Logic With the »logic« blocks, conditions can be created. With this condition you can interrelate states, values, and events with each other.   Functions Functions with input and output parameters can be defined.
  Math Mathematical operators and parameter blocks.   Messages Includes blocks to send and receive bluetooth massages.
  List Includes blocks to create a list and to search or sort list elements.   program-start Each program starts with this block. This block is always available in the workspace.

NEPO input / output connector[edit]

NEPO typ check input connectors

Depending on the block different values can be passed to a block. The type of the value can be identified by the colored compounds (called including »connectors«) of a block. In the chapter »block category« you can see the different values a block may have. Only if the colors of the input and the output connector match, these blocks can be connected.

A block may optionally also pass a value to another block. These blocks have colored output connectors. Only if the colors of the input and the output connector are the same, these blocks can be connected.

NEPO typ check output connectors

In total there are six input and output types within NEPO. These types can have the following values:

  • Logical value (light blue)
  • Number (dark Blue)
  • String / Text (green)
  • Colour (yellow)
  • List (purple)
  • Connection (pink)

Open Roberta Simulator[edit]

Open Roberta 2D simulation of a wheeled robot

Since version beta 1.3.0 the Open Roberta Lab also offers a simulation environment. This is a simulation of a two-dimensional robot model equipped with two wheels (differential drive). To program the simulated robot also the programming language NEPO may be used. The simulated 2D model includes the simulation of an ultrasonic sensor, a touch sensor, a color sensor and the display of an LED. In addition, different environments can be chosen. Since version beta 1.4.0 NEPO blocks can used without any changes for the 2D-Simulation and the real robot.

Open Roberta Gallery[edit]

As of release 2.3.0, the "Gallery" is available, allowing users to share their own programs with everyone else. Logged-in users with a verified account can share their programs by clicking "edit" in the menu bar, followed by a click on the menu point "my programs." In the following overview of the programs saved online, they then just have to click on the gallery-icon on the right-hand side.

In order to load a program off the Gallery, users – logged in or not – double-click on the chosen program and are then able to view, change or download its content.

Integrated Systems[edit]

System Programming Language Firmware
LEGO Mindstorms EV3 JAVA, Python, C/C++ leJOS, EV3dev, c4ev3
LEGO Mindstoms NXT Not eXactly C (NXC) original LEGO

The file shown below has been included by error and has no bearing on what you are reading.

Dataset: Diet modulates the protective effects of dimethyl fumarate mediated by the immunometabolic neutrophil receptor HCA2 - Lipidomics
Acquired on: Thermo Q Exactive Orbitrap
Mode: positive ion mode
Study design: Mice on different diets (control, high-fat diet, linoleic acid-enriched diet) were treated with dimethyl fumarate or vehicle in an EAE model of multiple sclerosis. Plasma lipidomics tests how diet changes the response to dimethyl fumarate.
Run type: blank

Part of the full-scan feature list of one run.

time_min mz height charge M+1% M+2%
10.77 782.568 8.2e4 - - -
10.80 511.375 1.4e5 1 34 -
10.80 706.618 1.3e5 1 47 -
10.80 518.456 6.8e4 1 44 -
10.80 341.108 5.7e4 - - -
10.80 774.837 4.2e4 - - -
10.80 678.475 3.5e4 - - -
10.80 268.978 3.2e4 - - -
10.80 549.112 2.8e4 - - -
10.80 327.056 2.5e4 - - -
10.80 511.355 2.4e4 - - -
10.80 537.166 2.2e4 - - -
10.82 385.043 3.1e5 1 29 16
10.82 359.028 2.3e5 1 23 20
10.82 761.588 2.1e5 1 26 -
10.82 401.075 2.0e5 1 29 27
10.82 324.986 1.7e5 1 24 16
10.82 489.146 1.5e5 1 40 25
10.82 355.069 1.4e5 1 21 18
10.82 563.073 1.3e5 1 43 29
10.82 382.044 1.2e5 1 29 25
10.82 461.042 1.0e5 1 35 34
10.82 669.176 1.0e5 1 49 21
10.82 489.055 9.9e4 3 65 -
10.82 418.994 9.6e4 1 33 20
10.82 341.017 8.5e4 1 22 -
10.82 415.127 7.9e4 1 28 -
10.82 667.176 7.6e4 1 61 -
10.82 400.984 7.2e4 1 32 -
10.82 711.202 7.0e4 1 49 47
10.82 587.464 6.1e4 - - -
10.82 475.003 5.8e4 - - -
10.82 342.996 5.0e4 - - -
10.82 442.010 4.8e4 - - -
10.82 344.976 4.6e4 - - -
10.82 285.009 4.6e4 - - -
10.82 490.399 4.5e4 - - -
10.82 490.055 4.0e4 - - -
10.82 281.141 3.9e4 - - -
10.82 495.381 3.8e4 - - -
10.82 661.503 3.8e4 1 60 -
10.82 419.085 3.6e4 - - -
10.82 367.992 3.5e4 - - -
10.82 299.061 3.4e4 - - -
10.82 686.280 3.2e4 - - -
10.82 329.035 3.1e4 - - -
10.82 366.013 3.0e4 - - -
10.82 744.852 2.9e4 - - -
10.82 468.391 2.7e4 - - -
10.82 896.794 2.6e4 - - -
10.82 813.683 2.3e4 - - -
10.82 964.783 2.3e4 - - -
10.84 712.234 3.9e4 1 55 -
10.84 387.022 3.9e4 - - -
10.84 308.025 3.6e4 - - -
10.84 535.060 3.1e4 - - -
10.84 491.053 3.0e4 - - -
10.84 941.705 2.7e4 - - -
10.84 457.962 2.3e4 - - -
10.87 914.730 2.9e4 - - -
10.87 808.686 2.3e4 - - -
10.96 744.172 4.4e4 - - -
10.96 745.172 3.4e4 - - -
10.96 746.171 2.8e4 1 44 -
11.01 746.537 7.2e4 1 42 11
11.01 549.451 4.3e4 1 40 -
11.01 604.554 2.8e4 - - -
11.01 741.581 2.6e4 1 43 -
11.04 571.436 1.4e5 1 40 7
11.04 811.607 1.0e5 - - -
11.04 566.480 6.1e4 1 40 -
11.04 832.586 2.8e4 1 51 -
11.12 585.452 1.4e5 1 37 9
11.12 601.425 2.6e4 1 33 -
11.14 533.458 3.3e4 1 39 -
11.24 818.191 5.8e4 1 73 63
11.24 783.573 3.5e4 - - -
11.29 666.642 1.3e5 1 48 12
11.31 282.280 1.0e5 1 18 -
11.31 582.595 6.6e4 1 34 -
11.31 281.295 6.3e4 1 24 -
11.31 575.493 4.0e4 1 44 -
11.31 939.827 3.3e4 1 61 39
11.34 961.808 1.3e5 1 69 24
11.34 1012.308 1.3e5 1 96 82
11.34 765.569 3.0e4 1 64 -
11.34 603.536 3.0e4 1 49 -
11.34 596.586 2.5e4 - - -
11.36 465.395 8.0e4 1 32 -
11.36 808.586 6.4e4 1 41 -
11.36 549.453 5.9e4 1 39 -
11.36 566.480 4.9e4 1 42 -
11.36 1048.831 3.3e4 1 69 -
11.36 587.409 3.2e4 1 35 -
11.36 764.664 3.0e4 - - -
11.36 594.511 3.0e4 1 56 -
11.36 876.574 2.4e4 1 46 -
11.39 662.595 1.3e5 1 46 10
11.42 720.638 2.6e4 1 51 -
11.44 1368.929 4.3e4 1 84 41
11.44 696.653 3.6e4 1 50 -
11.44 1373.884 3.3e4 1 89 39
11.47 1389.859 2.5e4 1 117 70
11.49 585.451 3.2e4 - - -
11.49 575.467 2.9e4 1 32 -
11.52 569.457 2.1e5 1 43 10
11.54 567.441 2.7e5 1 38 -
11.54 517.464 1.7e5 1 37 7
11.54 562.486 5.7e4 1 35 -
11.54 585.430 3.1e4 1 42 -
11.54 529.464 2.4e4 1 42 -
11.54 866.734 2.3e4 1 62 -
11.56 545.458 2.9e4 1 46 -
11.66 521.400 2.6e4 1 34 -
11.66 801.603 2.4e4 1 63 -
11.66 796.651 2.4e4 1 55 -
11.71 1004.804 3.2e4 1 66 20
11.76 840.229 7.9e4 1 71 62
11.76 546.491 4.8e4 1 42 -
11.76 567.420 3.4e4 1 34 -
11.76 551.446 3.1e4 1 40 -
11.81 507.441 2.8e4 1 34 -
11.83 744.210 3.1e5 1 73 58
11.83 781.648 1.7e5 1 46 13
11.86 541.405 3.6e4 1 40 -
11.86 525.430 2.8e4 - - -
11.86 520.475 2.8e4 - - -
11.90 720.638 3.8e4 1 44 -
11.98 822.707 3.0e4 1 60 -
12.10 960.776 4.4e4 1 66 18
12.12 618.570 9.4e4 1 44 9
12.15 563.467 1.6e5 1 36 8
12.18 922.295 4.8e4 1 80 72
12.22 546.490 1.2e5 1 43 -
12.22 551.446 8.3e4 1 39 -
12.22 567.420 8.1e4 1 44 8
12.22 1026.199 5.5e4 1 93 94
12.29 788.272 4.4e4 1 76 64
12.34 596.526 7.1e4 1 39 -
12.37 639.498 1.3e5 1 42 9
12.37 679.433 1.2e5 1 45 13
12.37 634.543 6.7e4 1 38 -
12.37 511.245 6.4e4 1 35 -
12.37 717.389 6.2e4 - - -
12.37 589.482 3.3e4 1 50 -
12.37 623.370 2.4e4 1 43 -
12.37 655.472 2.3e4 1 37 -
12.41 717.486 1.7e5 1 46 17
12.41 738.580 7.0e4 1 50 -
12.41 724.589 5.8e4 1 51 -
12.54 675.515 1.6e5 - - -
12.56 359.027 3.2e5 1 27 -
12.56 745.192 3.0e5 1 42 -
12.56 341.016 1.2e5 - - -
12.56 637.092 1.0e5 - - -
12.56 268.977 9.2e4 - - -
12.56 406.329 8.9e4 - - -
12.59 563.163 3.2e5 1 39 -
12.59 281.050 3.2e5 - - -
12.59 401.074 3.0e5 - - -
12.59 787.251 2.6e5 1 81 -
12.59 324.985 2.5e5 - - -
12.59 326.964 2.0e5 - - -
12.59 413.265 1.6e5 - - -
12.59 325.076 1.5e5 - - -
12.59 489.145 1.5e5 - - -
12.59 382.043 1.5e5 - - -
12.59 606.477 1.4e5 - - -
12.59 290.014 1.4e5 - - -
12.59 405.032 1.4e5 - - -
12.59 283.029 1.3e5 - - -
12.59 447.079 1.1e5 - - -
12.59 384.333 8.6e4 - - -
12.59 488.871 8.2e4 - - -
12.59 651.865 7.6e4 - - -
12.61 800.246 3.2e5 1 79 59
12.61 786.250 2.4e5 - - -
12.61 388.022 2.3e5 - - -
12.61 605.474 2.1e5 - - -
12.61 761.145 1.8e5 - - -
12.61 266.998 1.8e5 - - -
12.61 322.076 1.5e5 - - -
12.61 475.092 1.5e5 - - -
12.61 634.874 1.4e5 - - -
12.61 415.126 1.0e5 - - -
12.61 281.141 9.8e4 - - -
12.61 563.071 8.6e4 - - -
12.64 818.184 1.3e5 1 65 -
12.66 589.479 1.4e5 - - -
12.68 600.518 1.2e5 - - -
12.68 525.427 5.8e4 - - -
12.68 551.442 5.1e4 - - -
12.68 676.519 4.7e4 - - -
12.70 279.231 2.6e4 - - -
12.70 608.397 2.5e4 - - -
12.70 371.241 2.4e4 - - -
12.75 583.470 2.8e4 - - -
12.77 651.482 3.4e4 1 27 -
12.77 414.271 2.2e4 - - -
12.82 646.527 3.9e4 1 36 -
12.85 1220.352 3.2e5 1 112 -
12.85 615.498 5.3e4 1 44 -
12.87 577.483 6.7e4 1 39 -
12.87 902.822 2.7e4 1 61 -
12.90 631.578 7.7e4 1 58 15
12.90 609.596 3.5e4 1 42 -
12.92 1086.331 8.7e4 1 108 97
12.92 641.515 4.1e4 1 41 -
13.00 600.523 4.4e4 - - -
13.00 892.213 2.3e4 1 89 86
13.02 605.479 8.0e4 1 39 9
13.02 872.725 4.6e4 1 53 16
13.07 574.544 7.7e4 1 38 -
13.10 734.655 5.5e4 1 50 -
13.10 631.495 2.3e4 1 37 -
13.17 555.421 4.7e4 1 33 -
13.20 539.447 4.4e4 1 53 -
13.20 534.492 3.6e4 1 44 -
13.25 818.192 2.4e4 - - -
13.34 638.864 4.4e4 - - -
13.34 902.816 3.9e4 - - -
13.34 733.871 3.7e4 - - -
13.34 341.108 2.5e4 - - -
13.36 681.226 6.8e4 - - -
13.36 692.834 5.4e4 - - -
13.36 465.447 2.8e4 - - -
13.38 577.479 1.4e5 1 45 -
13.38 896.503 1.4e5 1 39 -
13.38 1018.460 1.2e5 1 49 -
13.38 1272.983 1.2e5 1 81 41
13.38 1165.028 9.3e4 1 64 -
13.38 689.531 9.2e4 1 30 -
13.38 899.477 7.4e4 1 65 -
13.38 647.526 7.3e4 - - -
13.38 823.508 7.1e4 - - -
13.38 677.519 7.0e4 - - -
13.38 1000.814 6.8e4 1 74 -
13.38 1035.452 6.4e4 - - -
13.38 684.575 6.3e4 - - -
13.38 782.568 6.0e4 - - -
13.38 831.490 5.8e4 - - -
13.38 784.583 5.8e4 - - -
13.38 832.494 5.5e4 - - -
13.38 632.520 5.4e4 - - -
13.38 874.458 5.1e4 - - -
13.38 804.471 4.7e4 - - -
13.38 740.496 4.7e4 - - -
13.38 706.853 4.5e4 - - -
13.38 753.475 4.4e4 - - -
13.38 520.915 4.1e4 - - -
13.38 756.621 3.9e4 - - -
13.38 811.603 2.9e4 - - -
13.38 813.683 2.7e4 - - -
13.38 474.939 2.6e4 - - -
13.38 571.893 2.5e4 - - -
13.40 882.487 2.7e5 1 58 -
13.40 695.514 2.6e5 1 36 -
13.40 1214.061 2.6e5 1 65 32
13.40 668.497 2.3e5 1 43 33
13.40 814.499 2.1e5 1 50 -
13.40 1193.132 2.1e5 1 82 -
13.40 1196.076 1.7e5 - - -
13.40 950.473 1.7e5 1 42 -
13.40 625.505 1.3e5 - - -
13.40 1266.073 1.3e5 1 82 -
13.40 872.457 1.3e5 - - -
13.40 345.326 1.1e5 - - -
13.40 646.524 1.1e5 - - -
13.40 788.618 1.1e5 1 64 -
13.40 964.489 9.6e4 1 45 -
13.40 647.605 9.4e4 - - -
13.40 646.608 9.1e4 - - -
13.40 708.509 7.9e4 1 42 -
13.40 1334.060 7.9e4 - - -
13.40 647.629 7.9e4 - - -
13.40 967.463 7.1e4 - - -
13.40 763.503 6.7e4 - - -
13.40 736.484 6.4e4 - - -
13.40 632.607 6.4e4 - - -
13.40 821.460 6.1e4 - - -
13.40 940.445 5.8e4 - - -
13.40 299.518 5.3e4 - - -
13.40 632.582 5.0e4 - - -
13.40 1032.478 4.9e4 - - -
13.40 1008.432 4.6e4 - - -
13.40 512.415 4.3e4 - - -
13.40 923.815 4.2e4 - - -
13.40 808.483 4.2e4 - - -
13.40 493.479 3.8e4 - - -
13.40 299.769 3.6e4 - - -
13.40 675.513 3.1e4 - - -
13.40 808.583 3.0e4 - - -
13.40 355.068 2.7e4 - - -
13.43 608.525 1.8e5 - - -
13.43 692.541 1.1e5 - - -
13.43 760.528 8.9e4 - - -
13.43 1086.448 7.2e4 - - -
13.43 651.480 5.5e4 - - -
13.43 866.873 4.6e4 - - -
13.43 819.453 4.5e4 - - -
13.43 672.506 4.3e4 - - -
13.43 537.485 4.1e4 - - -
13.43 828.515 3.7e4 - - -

Calliope mini C++ Micro:Bit runtime
micro:bit MicroPython Micro:Bit runtime
NAO Python original NAO
Bot'n Roll C++ Arduino + Bot'n Roll libriaries
Edison MicroPython original Edison
WeDo2 JASON Stackmaschine original Lego
Arduino Uno/Nano/Mega C/C++ original Arduino

History[edit]

Open Roberta is a technological extension of the "Roberta concept". Roberta (short for: "Roberta - Learning with robots") is a Fraunhofer education initiative founded in 2002 by the Germany Ministry of Education and Research. Since 2002 over 350,000 students have participated in Roberta courses.

Awards[edit]

Open Roberta was awarded the "Bundessieger 2015" at the challenge "Germany Land of Ideas" in the education category.[13] In 2016, Open Roberta won the bitkom award "d-elina" in the professional category.[14]

References[edit]

  1. ^ "Open Roberta – a Web Based Approach to Visually Program Real Educational Robots". Tidsskrift. Retrieved 29 December 2019.
  2. ^ Berkler, Katrin. "Pressemitteilung vom 24.03.2015". Fraunhofer. Retrieved 29 December 2019.
  3. ^ "„Open Roberta" – Fraunhofer, Google und LEGO Education lassen die Roboter los". Google Product Blog. Retrieved 29 December 2019.
  4. ^ Williams, Elliot. "Open Robots with Open Roberta". Hackaday. Retrieved 29 December 2019.
  5. ^ Willner-Giwerc, Sara. "Open Roberta: a review". Lego Engineering. Retrieved 29 December 2019.
  6. ^ "Bot'n Roll ONE a Robot".
  7. ^ "The Micro:bit Foundation is a global non-profit organisation making invention with technology fun for everyone!". microbit.org. Retrieved 2016-11-16.
  8. ^ "CALLIOPE | Home". calliope.cc. Retrieved 2016-11-16.
  9. ^ Geek in Sydney
  10. ^ „Open Roberta Lab“ Archived 2015-06-25 at the Wayback Machine
  11. ^ Jost, B., Ketterl, M., Budde, R., Leimbach, T. Graphical Programming Environments for Educational Robots: Open Roberta – Yet another One?, in IEEE International Symposium on Multimedia (ISM), December 2014
  12. ^ Sawers, Paul. "With Open Roberta, Google wants to help German school kids learn to program with robots". The Next Web. Retrieved 29 December 2019.
  13. ^ Germany Land of Ideas Archived 2015-12-08 at the Wayback Machine
  14. ^ Streim, Andreas. "Bitkom zeichnet beste E-Learning-Projekte aus". bitkom. Retrieved 29 December 2019.

External links[edit]